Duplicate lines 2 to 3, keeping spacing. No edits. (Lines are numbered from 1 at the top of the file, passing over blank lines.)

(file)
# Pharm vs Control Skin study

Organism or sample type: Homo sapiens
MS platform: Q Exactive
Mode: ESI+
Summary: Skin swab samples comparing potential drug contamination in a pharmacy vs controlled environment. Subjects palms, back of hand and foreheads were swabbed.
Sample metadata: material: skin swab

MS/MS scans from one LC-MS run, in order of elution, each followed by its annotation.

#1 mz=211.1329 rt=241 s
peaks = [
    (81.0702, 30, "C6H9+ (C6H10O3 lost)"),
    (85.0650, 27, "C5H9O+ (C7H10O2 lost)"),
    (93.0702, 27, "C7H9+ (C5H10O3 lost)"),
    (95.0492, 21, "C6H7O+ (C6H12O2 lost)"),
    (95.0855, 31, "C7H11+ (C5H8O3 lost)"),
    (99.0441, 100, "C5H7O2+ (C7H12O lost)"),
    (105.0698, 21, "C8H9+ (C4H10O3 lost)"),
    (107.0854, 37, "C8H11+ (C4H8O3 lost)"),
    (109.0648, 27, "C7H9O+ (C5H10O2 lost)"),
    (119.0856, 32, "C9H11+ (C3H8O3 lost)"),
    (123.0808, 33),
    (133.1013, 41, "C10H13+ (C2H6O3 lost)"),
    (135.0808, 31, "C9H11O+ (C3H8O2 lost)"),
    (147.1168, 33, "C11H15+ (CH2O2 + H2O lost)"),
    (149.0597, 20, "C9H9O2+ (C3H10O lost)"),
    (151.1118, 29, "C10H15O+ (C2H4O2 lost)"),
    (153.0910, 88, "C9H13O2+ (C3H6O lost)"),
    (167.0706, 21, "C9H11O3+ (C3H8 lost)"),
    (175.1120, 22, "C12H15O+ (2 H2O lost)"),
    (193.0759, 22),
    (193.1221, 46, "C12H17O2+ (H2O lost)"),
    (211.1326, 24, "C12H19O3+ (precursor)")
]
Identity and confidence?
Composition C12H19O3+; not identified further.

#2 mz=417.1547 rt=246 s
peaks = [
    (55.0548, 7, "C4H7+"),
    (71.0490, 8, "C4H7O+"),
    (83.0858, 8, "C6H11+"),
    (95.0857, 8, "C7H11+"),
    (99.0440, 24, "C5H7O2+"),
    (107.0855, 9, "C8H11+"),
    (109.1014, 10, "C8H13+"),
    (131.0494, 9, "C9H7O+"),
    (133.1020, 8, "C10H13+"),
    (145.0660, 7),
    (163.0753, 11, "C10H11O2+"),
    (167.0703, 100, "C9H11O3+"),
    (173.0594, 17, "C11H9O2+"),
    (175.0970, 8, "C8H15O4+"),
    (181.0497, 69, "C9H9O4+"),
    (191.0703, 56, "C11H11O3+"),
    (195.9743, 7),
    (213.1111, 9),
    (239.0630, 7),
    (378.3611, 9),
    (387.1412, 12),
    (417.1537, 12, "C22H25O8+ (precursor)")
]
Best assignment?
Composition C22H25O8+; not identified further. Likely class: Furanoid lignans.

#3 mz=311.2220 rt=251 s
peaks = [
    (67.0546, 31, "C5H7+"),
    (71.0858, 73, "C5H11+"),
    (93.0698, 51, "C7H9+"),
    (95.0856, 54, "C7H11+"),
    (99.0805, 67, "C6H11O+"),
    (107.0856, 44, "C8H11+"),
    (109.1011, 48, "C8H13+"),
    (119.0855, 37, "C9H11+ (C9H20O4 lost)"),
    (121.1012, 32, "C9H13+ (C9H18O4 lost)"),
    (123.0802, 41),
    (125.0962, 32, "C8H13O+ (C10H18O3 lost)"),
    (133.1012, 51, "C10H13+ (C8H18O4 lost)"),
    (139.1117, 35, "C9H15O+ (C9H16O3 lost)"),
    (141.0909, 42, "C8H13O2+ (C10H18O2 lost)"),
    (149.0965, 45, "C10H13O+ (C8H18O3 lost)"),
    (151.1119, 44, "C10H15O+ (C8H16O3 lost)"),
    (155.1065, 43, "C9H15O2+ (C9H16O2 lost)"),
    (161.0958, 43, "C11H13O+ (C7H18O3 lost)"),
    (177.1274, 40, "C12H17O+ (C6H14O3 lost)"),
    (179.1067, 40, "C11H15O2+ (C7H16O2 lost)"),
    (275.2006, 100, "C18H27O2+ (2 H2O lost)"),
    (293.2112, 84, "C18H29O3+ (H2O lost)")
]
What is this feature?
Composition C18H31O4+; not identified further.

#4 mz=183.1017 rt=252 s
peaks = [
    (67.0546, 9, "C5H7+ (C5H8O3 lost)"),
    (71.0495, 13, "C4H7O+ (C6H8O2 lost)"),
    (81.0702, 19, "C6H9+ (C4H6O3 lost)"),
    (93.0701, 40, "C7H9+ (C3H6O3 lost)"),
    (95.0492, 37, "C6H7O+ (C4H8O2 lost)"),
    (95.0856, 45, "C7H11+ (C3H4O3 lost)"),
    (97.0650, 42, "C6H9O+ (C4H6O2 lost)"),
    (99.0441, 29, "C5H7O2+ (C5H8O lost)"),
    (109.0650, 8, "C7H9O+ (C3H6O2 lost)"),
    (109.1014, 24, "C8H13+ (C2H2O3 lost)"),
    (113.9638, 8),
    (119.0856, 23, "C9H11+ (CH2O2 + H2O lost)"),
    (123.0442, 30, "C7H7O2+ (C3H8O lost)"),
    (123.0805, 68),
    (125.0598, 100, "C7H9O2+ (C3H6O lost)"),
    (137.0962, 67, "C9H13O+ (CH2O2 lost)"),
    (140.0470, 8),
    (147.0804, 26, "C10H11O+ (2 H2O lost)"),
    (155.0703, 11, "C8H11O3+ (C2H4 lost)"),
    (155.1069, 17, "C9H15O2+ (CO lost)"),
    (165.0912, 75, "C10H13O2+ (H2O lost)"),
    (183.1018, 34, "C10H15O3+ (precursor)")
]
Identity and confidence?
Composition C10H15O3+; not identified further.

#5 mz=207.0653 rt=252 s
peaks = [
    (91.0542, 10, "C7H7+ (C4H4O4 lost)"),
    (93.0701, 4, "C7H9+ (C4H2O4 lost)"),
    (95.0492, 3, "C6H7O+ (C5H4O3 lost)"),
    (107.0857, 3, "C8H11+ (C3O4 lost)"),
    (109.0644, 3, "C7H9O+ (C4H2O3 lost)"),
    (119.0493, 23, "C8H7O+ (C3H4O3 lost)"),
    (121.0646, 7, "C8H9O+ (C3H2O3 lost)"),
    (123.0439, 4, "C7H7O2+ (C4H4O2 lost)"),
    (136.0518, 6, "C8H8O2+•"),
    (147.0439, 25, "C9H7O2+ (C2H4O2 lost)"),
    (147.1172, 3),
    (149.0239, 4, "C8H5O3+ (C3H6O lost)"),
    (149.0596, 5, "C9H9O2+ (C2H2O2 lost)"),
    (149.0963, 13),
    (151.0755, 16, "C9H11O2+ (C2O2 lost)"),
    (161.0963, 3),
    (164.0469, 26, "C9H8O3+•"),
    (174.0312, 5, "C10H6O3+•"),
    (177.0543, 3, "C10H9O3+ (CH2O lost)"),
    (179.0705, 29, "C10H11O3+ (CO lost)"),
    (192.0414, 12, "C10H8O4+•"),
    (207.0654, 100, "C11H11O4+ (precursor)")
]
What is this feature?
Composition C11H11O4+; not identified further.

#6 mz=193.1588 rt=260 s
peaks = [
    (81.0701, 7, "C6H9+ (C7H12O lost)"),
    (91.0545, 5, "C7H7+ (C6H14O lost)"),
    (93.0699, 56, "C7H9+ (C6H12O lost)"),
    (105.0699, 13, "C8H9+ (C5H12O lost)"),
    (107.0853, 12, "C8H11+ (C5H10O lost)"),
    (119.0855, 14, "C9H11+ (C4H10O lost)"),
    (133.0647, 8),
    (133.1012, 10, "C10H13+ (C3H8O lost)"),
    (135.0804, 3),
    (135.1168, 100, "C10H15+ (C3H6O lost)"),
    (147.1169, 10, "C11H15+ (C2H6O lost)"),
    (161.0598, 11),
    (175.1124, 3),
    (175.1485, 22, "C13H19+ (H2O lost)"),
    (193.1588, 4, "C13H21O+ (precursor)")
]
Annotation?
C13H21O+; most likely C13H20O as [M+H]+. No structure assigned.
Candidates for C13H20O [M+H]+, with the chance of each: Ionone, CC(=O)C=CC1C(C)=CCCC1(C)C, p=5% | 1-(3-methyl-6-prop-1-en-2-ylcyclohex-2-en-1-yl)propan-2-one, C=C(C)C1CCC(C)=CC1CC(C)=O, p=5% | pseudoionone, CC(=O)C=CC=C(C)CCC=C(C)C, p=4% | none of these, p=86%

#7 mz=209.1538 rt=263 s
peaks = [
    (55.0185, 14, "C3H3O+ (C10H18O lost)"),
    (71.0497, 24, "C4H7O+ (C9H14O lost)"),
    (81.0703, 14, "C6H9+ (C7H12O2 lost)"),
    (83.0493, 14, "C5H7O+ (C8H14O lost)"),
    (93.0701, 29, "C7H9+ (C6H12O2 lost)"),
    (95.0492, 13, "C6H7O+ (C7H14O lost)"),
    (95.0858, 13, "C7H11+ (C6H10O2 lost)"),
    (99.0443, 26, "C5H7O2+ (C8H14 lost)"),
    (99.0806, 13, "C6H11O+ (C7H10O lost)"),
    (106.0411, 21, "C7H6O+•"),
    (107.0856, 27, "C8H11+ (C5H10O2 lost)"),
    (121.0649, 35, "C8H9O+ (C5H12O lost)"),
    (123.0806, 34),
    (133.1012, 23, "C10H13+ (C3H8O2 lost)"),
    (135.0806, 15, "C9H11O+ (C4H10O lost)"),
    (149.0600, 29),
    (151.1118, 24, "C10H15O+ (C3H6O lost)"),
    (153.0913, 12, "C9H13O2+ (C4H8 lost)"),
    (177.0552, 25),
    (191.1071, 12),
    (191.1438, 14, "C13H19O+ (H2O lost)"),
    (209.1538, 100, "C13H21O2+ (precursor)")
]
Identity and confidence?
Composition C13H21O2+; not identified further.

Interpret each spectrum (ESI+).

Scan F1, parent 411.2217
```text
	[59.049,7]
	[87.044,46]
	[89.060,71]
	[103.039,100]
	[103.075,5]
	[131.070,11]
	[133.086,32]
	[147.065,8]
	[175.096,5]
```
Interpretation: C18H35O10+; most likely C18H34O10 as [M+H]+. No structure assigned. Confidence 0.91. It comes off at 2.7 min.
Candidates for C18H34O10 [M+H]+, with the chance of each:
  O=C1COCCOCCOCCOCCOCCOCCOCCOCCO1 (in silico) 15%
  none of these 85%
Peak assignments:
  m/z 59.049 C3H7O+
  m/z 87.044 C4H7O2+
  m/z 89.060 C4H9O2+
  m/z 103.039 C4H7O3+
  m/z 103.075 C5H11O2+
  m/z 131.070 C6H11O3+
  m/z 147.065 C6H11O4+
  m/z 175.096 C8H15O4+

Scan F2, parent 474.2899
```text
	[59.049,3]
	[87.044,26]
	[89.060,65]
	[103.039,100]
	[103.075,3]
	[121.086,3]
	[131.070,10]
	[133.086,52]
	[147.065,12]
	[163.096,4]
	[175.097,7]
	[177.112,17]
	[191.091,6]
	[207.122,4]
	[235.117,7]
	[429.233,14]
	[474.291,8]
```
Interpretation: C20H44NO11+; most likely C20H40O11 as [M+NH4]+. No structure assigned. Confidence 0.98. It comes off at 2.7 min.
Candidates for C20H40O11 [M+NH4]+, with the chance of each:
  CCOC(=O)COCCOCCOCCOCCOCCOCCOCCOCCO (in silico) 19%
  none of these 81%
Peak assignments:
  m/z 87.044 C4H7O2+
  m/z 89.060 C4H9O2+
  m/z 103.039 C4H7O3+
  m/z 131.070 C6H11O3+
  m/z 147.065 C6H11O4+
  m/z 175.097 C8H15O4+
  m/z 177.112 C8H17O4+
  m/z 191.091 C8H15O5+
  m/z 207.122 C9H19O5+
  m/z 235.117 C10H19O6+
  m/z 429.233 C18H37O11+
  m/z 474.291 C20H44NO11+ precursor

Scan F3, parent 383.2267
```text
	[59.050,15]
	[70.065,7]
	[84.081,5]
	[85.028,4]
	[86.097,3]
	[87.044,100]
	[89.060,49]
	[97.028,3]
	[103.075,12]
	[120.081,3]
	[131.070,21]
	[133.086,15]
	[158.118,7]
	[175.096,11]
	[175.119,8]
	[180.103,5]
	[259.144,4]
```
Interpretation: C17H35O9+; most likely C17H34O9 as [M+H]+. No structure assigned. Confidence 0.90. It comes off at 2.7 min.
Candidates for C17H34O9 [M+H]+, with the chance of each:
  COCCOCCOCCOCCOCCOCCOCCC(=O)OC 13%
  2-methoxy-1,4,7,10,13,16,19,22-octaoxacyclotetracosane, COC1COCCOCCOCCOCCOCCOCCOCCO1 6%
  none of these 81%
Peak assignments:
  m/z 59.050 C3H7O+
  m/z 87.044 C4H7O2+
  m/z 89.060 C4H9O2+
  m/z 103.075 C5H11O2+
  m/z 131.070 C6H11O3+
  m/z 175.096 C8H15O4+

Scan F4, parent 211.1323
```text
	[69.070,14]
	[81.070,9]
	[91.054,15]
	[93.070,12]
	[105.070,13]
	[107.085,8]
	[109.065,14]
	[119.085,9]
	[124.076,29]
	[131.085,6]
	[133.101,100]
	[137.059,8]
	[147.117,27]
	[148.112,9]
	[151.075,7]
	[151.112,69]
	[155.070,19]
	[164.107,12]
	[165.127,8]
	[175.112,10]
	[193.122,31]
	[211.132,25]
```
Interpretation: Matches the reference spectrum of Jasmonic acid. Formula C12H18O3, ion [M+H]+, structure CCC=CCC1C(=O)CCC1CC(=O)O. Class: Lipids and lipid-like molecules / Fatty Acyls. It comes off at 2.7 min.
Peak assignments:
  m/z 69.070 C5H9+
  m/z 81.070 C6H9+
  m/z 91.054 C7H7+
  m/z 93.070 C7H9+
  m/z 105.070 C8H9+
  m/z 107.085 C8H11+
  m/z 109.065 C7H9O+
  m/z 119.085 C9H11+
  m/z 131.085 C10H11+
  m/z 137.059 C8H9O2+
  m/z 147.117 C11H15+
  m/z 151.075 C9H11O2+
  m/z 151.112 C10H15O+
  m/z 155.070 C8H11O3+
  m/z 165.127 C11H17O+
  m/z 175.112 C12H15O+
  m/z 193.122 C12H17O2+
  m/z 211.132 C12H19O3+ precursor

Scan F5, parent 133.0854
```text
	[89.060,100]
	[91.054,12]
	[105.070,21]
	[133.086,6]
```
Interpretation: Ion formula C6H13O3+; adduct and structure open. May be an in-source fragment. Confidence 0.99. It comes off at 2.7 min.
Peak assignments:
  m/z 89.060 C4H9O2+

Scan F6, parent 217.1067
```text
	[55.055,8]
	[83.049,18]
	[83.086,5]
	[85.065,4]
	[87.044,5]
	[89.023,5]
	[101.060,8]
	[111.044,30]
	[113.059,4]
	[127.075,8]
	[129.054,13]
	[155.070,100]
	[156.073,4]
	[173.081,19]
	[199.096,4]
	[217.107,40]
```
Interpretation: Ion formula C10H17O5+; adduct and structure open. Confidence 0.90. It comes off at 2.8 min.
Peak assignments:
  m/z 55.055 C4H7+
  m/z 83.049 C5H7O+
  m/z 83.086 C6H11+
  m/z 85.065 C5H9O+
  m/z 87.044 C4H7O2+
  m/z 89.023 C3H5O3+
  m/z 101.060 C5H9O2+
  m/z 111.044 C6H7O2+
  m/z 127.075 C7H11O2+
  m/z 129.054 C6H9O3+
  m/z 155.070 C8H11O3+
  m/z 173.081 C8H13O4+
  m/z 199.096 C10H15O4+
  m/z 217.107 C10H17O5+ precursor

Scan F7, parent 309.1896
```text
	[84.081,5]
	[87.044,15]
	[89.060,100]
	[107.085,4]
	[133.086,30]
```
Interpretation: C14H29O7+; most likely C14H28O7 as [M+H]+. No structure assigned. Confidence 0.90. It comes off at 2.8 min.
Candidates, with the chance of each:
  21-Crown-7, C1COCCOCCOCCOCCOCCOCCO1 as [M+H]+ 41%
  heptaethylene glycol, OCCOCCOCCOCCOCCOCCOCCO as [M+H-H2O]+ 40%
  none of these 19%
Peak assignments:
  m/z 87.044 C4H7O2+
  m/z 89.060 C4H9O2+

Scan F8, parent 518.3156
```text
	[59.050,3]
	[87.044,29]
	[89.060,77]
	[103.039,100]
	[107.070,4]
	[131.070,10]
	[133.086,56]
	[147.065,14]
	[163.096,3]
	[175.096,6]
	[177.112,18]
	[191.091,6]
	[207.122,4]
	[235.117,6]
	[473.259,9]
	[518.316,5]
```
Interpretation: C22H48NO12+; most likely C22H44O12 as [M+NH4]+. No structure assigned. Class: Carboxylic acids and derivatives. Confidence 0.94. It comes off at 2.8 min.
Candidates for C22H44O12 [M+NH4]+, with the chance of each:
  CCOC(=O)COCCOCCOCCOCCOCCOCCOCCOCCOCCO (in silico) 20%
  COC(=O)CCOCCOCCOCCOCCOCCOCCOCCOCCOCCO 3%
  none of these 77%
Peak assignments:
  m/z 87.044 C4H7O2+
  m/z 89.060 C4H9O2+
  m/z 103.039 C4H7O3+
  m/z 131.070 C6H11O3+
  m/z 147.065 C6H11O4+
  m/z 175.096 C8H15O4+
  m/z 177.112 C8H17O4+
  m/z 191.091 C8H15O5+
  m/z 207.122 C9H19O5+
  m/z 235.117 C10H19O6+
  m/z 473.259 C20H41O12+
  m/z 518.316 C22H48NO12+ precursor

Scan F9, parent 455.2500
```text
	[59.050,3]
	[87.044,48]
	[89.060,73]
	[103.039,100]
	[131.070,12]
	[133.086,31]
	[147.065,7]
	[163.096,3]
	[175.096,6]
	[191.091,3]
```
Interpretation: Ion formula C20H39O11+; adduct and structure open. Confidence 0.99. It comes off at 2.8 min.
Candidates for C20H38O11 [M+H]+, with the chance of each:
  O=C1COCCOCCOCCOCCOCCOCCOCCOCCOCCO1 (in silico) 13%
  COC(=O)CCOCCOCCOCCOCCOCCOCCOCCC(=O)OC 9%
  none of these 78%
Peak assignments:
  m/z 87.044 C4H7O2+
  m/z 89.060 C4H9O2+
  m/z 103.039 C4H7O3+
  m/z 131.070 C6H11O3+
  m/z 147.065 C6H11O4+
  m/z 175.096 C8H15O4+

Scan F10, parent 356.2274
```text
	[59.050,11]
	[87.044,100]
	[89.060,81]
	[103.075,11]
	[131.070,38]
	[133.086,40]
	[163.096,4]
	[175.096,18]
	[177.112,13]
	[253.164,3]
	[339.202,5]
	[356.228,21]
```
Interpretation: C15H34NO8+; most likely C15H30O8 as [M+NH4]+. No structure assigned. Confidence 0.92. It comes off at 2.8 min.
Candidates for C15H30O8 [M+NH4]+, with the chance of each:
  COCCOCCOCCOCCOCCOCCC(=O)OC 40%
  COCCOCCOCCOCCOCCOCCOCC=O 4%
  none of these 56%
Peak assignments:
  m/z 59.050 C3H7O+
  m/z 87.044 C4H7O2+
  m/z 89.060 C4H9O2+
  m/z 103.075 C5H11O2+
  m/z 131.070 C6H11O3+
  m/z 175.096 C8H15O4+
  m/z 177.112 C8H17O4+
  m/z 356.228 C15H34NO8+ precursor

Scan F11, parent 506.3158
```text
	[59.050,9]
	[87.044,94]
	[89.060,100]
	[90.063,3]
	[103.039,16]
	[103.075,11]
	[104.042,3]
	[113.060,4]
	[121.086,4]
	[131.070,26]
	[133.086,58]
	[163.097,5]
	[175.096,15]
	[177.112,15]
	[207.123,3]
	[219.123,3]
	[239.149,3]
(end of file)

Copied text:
Organism or sample type: Homo sapiens
MS platform: Q Exactive